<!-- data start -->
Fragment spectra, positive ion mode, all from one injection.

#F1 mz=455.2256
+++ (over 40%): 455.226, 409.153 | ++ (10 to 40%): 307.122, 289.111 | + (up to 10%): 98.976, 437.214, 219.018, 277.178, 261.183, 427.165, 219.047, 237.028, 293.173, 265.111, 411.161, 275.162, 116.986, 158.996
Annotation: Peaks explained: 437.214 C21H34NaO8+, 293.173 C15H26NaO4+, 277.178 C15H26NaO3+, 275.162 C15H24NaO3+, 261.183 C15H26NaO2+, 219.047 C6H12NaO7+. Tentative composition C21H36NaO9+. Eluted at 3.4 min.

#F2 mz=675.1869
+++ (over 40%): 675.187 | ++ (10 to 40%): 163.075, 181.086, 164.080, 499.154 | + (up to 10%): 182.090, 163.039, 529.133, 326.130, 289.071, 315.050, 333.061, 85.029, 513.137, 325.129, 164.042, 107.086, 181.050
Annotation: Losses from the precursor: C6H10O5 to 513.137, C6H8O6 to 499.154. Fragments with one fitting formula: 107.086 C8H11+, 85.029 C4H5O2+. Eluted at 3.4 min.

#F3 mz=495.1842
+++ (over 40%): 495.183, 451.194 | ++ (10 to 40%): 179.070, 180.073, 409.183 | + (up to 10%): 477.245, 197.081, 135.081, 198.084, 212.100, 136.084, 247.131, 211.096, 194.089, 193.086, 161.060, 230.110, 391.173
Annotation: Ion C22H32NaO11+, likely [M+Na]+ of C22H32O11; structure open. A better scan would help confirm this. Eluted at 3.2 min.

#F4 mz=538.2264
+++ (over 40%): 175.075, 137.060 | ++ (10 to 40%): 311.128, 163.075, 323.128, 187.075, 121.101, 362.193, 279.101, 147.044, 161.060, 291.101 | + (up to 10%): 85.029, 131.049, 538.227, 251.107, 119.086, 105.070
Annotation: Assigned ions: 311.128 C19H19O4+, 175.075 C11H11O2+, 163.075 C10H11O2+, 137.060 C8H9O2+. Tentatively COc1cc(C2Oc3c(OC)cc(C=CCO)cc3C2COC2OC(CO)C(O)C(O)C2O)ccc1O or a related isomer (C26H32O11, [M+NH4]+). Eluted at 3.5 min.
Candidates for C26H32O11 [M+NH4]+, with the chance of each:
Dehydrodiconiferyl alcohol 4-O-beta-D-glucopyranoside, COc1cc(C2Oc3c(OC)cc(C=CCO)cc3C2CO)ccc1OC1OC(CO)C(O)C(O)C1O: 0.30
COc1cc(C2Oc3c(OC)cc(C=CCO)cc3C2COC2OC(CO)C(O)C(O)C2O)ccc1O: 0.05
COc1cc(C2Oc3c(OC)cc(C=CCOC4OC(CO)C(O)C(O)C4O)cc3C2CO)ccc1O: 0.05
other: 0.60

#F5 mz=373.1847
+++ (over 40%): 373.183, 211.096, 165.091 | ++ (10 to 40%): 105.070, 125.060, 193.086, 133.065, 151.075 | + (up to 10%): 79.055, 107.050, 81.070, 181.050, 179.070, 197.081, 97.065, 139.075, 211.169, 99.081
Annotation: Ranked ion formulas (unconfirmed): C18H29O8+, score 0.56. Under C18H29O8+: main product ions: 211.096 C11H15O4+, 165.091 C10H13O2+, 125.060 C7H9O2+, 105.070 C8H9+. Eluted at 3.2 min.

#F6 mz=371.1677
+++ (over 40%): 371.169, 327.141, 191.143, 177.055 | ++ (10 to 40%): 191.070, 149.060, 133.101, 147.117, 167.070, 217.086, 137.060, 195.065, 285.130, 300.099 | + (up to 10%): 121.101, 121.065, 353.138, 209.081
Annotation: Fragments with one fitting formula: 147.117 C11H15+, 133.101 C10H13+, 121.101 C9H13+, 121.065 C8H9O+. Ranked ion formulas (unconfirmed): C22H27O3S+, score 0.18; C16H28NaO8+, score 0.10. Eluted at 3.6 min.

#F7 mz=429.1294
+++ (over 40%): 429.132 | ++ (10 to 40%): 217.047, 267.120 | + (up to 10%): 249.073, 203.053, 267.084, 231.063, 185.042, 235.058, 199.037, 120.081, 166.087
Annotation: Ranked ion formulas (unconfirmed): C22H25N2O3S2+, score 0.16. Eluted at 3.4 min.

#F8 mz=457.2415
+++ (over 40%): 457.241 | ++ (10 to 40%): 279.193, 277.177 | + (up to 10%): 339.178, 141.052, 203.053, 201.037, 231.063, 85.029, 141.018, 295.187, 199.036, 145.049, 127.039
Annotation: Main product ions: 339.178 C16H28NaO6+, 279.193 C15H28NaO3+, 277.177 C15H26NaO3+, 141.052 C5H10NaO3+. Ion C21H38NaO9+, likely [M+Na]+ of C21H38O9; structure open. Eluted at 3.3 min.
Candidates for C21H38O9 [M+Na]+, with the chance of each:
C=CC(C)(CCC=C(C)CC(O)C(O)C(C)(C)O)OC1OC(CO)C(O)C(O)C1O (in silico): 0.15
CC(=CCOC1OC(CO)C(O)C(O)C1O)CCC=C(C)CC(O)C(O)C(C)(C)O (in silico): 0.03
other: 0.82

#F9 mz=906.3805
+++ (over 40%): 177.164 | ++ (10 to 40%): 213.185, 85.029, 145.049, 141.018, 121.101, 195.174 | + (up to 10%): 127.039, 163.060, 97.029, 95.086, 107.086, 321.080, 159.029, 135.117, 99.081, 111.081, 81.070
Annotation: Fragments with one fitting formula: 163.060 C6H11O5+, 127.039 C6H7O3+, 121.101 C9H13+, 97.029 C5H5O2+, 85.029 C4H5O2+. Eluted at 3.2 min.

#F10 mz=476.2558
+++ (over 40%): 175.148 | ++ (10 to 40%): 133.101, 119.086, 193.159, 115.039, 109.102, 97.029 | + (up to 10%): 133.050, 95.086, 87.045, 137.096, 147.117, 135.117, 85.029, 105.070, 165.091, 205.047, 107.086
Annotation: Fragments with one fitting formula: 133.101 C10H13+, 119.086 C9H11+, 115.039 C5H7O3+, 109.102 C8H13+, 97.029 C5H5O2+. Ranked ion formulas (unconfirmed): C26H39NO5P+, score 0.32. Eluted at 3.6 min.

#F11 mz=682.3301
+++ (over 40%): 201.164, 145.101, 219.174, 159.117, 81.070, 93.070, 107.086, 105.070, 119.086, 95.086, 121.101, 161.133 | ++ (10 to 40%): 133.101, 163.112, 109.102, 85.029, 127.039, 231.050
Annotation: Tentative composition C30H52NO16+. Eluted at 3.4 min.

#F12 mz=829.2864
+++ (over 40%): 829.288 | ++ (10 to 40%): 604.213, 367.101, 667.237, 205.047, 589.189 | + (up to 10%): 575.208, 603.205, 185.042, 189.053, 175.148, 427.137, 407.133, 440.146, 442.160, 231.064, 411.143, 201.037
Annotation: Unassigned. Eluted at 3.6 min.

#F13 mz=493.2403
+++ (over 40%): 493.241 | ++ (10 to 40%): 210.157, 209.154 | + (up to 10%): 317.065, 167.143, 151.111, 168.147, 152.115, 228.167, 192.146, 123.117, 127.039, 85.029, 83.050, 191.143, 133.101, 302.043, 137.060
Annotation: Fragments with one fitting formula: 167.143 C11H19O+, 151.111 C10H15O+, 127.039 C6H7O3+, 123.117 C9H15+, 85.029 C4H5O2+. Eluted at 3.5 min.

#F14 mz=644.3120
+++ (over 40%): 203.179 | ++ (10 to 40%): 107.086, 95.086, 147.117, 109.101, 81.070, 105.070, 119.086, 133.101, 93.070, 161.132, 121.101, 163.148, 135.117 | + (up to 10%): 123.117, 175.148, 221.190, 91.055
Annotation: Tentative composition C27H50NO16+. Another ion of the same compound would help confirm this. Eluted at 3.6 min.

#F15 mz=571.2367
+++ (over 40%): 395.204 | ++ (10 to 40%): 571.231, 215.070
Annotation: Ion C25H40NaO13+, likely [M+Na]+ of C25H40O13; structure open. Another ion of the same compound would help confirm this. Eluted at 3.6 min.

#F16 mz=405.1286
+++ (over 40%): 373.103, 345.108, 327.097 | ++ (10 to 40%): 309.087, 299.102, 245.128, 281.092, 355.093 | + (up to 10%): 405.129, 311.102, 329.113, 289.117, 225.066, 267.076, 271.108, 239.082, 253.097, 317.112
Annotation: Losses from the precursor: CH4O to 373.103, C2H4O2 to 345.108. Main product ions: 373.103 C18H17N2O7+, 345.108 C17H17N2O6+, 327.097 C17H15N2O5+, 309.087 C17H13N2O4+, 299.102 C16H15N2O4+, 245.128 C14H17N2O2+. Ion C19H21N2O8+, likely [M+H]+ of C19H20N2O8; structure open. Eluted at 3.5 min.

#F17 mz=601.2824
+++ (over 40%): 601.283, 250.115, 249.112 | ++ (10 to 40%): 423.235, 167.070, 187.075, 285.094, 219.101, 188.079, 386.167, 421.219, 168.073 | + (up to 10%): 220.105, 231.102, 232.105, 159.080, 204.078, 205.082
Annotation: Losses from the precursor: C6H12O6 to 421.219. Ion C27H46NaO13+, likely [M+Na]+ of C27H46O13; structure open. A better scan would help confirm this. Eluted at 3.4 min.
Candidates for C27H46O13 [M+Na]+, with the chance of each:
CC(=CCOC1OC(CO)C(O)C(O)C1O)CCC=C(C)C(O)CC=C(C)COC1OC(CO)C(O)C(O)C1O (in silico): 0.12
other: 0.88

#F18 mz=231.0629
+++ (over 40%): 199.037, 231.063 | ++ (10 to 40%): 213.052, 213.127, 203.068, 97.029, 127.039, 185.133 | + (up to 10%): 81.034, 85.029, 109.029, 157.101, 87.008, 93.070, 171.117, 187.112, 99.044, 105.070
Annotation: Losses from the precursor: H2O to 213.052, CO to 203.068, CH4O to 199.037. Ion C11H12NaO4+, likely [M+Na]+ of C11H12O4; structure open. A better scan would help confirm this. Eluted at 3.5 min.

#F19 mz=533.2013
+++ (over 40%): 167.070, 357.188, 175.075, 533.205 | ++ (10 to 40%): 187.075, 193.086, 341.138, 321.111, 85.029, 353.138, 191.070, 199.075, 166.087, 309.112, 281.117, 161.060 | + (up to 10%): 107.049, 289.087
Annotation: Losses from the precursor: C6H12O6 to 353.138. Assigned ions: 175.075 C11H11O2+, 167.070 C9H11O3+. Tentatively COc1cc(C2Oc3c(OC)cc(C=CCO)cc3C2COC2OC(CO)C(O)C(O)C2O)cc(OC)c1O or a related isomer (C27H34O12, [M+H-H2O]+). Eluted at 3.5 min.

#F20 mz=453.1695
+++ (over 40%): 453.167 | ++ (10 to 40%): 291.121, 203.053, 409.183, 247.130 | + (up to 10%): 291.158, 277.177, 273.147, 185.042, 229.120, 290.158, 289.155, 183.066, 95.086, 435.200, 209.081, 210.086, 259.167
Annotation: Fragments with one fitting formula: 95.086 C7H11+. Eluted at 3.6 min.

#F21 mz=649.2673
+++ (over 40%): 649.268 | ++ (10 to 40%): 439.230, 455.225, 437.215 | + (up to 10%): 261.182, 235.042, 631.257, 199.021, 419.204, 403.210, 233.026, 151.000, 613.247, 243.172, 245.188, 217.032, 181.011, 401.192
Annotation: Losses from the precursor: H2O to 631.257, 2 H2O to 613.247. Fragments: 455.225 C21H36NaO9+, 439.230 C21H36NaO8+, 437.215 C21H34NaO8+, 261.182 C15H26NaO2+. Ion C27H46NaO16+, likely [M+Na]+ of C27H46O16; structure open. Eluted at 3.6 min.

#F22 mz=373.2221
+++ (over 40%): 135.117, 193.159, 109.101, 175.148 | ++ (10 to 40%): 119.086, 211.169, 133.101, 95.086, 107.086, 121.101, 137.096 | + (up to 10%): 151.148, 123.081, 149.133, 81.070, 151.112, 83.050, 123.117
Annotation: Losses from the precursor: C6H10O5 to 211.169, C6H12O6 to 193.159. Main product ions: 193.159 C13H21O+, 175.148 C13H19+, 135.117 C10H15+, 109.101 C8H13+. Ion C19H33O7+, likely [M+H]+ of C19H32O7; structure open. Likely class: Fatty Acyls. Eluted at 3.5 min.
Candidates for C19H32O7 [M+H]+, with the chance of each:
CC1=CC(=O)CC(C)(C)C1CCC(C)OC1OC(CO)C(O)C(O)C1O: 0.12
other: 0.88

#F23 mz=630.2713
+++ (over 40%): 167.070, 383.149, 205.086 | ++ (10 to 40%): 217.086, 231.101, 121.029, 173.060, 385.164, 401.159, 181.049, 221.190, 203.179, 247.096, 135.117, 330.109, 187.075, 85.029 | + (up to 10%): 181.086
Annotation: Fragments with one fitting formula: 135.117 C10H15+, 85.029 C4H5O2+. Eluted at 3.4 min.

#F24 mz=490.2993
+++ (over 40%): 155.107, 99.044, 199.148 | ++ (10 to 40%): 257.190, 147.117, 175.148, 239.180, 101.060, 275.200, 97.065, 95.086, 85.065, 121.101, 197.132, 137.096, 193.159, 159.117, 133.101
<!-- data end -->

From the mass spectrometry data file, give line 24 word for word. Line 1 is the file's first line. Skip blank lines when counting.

Annotation: Fragments with one fitting formula: 147.117 C11H15+, 133.101 C10H13+, 121.101 C9H13+, 121.065 C8H9O+. Ranked ion formulas (unconfirmed): C22H27O3S+, score 0.18; C16H28NaO8+, score 0.10. Eluted at 3.6 min.